How hearing works in the ear.
Before we get into what sensorineural hearing loss is, it’s a good idea to have a basic understanding of how hearing works. Our hearing works by transmitting sound waves from our environment to our brain. These sound waves travel from our outer ear to our middle ear, then from the inner ear to our brain.
The cochlea is a spiral shaped organ in the inner ear. It contains auditory cells with tiny hair bundles known as stereocilia. These auditory cells convert sound wave vibrations into neural signals that get sent to the brain so that they can be interpreted as meaningful sound.
This auditory process is very complex and any damage to this system can cause various types of hearing loss.
What is sensorineural hearing loss?
Sensorineural hearing loss (SNHL) occurs when there is damage to the inner ear. Problems with the auditory nerve and pathways from your inner ear to your brain can also cause SNHL. The auditory cells and pathways can become damaged for a variety of reasons and cause SNHL. As these auditory cells get damaged, they can become desensitized and require louder or more consistent stimulation before they can convert the sound waves into neural signals that get sent to the brain.
It can can occur in one ear or both ears depending on the root cause. You may not easily recognize your symptoms if your sensorineural hearing loss occurs gradually. A hearing test with a hearing health professional can help identify areas of hearing loss, however, most hearing tests do not cover the entire sound frequency spectrum that can be recognized by humans.
It’s the most common type of hearing loss and accounts for about 90% of the world’s hearing loss. With SNHL, soft sounds can become hard to hear and loud sounds can be muffled and unclear.
What causes sensorineural hearing loss?
There are a multitude of causes for SNHL. The most common cause of hearing loss is noise induced. Everyday activities like; listening to music with headphones at a high volume, going to loud concerts, sporting events, bars, restaurants and movie theatres can all cause sensorineural hearing loss. Power tools, lawnmowers, motorcycles, firearms, emergency sirens and many other common sounds are also guilty of causing sensorineural hearing loss. However, exposure to loud noises are not the only causes of SNHL…
- Exposure to Loud Noises (most common)
- Ototoxic Drugs and Medications
- Presbycusis (Aging)
- Traumatic Brain Injury
Sensorineural hearing loss symptoms.
- Voices and sounds are muffled
- Trouble hearing when two or more people are talking
- Background noise makes hearing hearing difficult
- Difficulty hearing women and children’s voices
- Ringing or buzzing in the ears (tinnitus)
- Dizziness and balance issues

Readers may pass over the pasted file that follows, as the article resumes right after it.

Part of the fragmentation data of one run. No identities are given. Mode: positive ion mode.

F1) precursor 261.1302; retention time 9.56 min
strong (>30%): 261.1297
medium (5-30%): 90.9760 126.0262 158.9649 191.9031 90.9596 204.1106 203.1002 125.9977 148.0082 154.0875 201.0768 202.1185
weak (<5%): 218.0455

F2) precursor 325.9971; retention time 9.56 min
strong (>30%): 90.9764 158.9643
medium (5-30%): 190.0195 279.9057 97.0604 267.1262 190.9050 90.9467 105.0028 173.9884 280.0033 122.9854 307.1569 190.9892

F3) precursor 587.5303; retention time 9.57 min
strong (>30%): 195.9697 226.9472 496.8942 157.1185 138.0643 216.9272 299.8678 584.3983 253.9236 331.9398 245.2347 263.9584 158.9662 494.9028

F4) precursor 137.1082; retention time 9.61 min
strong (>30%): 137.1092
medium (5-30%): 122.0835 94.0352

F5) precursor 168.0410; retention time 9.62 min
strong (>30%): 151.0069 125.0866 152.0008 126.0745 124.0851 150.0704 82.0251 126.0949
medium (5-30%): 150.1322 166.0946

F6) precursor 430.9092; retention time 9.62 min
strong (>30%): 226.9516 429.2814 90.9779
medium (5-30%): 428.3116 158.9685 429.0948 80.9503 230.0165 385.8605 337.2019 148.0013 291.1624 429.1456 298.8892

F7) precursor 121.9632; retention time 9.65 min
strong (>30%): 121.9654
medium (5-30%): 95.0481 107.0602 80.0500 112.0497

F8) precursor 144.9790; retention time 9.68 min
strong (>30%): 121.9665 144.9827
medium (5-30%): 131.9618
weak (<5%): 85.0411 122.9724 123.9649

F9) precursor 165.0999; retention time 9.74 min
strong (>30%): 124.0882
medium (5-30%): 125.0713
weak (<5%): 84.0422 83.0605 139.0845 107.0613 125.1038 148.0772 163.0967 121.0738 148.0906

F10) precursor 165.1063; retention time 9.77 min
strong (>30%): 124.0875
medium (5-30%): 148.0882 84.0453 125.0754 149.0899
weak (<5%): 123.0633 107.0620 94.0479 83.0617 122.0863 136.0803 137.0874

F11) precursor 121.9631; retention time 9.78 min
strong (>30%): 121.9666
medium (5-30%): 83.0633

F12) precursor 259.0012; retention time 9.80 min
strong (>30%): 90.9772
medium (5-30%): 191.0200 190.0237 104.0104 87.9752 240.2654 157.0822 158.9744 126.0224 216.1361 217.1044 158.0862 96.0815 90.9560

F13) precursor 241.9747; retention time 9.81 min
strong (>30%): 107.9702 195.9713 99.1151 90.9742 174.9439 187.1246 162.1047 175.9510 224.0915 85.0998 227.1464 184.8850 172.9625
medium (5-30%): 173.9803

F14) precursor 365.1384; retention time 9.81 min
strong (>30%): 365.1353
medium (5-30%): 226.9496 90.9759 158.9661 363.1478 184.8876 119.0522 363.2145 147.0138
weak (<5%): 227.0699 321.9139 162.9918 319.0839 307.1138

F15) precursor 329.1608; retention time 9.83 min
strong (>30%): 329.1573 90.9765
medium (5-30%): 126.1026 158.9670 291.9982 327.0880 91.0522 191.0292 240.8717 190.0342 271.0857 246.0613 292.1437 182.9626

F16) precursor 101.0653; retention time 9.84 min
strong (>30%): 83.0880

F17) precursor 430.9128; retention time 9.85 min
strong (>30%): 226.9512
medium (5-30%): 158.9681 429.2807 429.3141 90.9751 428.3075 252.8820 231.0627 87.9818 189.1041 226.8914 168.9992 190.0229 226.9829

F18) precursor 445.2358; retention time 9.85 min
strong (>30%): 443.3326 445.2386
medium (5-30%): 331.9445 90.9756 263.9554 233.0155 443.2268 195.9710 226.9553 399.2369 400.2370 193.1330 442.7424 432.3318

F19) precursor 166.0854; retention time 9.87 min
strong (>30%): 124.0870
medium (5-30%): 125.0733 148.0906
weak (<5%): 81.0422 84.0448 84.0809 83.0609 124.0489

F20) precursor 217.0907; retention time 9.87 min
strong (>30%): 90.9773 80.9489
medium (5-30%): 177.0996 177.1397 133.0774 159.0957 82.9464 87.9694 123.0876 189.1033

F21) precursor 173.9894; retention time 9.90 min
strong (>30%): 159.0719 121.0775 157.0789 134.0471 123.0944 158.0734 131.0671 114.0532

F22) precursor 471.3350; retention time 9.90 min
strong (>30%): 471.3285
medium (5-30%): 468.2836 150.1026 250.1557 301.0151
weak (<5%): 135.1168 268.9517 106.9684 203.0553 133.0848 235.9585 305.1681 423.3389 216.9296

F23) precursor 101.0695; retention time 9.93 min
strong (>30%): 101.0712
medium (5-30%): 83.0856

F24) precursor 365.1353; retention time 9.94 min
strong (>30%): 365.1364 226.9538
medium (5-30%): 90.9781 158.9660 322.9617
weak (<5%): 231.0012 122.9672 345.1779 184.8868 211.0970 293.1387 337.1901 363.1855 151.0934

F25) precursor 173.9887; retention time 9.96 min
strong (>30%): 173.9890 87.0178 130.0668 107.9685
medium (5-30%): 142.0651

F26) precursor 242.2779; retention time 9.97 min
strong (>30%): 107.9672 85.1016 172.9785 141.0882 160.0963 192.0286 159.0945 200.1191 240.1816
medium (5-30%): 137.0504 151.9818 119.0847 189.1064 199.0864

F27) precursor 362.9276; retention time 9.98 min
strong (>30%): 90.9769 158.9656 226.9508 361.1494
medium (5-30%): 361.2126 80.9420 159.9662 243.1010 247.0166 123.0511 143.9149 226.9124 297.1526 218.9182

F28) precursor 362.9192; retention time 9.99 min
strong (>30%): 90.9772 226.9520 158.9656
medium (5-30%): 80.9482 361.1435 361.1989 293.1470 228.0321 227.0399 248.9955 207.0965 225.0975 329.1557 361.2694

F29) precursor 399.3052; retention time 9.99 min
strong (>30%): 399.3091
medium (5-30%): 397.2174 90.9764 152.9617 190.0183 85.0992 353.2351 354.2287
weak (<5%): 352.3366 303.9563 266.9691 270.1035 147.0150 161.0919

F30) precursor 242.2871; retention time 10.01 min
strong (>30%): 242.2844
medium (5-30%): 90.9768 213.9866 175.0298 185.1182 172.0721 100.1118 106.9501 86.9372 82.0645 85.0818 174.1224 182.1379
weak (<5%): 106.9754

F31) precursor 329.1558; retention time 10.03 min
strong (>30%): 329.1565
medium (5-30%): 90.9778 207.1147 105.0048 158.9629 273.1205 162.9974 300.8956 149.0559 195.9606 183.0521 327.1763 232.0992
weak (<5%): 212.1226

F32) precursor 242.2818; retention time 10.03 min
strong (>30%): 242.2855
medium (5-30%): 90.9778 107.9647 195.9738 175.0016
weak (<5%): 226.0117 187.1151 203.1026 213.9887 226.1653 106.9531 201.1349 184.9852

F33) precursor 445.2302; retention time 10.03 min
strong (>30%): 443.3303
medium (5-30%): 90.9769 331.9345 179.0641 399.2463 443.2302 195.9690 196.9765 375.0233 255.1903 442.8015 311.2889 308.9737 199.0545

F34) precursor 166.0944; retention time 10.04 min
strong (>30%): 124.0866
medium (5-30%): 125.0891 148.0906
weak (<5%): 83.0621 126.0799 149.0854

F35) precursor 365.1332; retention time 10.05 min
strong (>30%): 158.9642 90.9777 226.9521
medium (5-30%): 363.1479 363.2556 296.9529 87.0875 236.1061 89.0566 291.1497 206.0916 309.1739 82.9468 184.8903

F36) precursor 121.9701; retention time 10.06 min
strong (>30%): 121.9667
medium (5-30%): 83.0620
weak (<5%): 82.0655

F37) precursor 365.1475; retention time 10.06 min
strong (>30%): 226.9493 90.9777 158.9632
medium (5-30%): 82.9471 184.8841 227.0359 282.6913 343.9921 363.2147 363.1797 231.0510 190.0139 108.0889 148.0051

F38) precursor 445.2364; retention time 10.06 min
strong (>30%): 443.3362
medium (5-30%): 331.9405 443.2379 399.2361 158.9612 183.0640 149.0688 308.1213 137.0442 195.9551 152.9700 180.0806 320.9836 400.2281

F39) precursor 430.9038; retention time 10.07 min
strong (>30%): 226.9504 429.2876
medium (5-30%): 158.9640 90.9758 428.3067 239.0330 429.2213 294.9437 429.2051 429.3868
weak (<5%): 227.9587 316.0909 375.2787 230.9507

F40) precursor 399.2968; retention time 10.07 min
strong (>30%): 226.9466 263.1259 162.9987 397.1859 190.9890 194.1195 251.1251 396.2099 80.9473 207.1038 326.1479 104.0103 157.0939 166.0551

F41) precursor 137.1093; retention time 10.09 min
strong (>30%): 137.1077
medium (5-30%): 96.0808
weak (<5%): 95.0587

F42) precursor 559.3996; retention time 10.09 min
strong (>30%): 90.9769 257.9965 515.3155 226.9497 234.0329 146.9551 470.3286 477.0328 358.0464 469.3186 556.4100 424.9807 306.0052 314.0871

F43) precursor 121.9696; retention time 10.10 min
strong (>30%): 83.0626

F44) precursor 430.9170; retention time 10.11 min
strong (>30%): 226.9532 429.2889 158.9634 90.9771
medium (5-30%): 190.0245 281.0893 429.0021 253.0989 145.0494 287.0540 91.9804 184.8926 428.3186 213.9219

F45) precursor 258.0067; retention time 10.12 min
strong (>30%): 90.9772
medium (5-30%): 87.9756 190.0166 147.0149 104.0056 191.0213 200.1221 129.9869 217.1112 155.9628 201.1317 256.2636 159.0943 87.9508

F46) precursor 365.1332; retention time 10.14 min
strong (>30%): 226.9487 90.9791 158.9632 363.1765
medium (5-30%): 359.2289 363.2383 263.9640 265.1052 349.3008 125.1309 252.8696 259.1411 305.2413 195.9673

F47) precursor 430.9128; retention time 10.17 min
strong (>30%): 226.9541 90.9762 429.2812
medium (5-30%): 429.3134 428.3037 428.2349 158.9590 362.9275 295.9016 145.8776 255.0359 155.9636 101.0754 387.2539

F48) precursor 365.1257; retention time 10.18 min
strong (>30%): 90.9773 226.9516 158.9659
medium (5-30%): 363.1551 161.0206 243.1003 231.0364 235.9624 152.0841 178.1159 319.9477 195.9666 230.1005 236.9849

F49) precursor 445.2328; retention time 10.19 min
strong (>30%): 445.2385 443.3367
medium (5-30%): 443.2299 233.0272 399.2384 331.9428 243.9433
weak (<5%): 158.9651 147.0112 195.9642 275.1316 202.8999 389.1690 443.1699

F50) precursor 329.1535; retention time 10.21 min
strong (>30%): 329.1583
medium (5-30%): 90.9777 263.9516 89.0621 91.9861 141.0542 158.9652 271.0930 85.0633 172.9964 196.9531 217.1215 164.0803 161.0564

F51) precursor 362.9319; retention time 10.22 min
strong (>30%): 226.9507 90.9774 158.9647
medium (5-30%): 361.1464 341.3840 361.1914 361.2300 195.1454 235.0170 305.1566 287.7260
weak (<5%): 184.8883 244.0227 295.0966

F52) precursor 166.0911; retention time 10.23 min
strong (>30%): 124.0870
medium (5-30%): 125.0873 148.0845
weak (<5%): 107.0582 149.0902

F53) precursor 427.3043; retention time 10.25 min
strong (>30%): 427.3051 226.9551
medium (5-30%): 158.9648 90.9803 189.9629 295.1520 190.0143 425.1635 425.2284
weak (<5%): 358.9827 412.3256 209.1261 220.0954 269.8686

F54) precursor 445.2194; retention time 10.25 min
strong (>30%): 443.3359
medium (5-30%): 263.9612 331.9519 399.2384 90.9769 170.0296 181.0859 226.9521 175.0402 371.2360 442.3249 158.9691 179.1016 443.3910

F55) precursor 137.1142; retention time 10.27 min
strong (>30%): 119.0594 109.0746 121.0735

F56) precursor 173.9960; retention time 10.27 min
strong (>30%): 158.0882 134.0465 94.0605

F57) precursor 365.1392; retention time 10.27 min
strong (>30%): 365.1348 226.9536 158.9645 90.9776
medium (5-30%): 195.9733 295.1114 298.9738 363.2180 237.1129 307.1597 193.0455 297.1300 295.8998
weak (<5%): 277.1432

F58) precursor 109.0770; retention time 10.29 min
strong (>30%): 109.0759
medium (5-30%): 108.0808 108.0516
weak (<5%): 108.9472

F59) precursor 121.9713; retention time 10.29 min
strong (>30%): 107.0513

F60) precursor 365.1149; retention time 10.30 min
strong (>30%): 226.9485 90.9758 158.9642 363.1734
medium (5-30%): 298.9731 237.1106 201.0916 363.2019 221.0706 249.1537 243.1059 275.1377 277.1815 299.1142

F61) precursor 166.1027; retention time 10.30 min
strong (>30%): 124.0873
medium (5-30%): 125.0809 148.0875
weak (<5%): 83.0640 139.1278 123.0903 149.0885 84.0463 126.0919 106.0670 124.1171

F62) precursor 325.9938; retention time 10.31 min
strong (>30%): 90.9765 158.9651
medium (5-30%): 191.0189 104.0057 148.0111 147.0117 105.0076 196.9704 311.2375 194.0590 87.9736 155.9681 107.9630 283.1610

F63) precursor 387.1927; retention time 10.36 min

How can we prevent sensorineural hearing loss?
Hearing loss is almost inevitable. Through the course of our lives, we are exposed to damaging levels of noise, get infections, diseases and other factors that contribute to SNHL.
Wearing earplugs or acoustic filters at concerts, loud work environments and other situations can help reduce noise exposure and filter unwanted noise. There are earplugs on the market that can block unwanted noise without altering the sound experience and your ability to communicate. Keeping the volume below 60% on your devices and listening for no longer than 60 minutes can also help prevent SNHL. Noise-cancelling headphones can also help you by blocking outside noise and allowing you to lower the volume on your device.
Remember to step outside or away to give your ears and hearing a much needed break when attending concerts, loud events or when you are in a loud environment.
We’ve included a list of a few simple practices that may help prevent this type of hearing loss.
- Wear Earplugs
- Wear Acoustic Noise Filters
- Turn the volume down on devices
- Use noise-cancelling headphones
- Limit exposure and take regular breaks
- Distance yourself from speakers and other loud sources
- Get regular check-ups
What can we do to treat sensorineural hearing loss?
Surgery and medications are not often effective for sensorineural hearing loss. Currently, hearing aids are the most commonly recommended treatment for individuals with SNHL and individuals with severe hearing loss may be candidates for a cochlear implant.
Other, non medical solutions on the market aim to help individuals suffering. They include web and mobile application based platforms for speech perception, recognition, audio training and sound therapies hope to provide complementary solutions to provide relief and support.
Be sure to have your hearing tested regularly with a hearing healthcare professional. Together, you can develop an individualized plan to prevent, protect and better manage your hearing health.
AudioCardio is a technology company focused on hearing health and wellness. Learn how AudioCardio can help maintain and strengthen your hearing with your favorite headphones or hearing aids at www.audiocardio.com.
Mayo Clinic – https://www.mayoclinic.org/diseases-conditions/hearing-loss/symptoms-causes/syc-20373072
NIDCD – https://www.nidcd.nih.gov/health/noise-induced-hearing-loss
NIDCD – https://www.nidcd.nih.gov/health/sudden-deafness
Healthy Hearing – https://www.healthyhearing.com/report/50276-Common-causes-of-sensorineural-hearing-loss
ASHA – https://www.asha.org/public/hearing/Sensorineural-Hearing-Loss/
Dizziness and Balance – https://www.dizziness-and-balance.com/disorders/hearing/sensorineural.htm
Atlanta Hearing Associates – https://www.hearatlanta.com/hearing-loss-articles/prevent-treat-sensorineural-hearing-loss/
HLAA – https://www.hearingloss.org/hearing-help/hearing-loss-basics/prevention/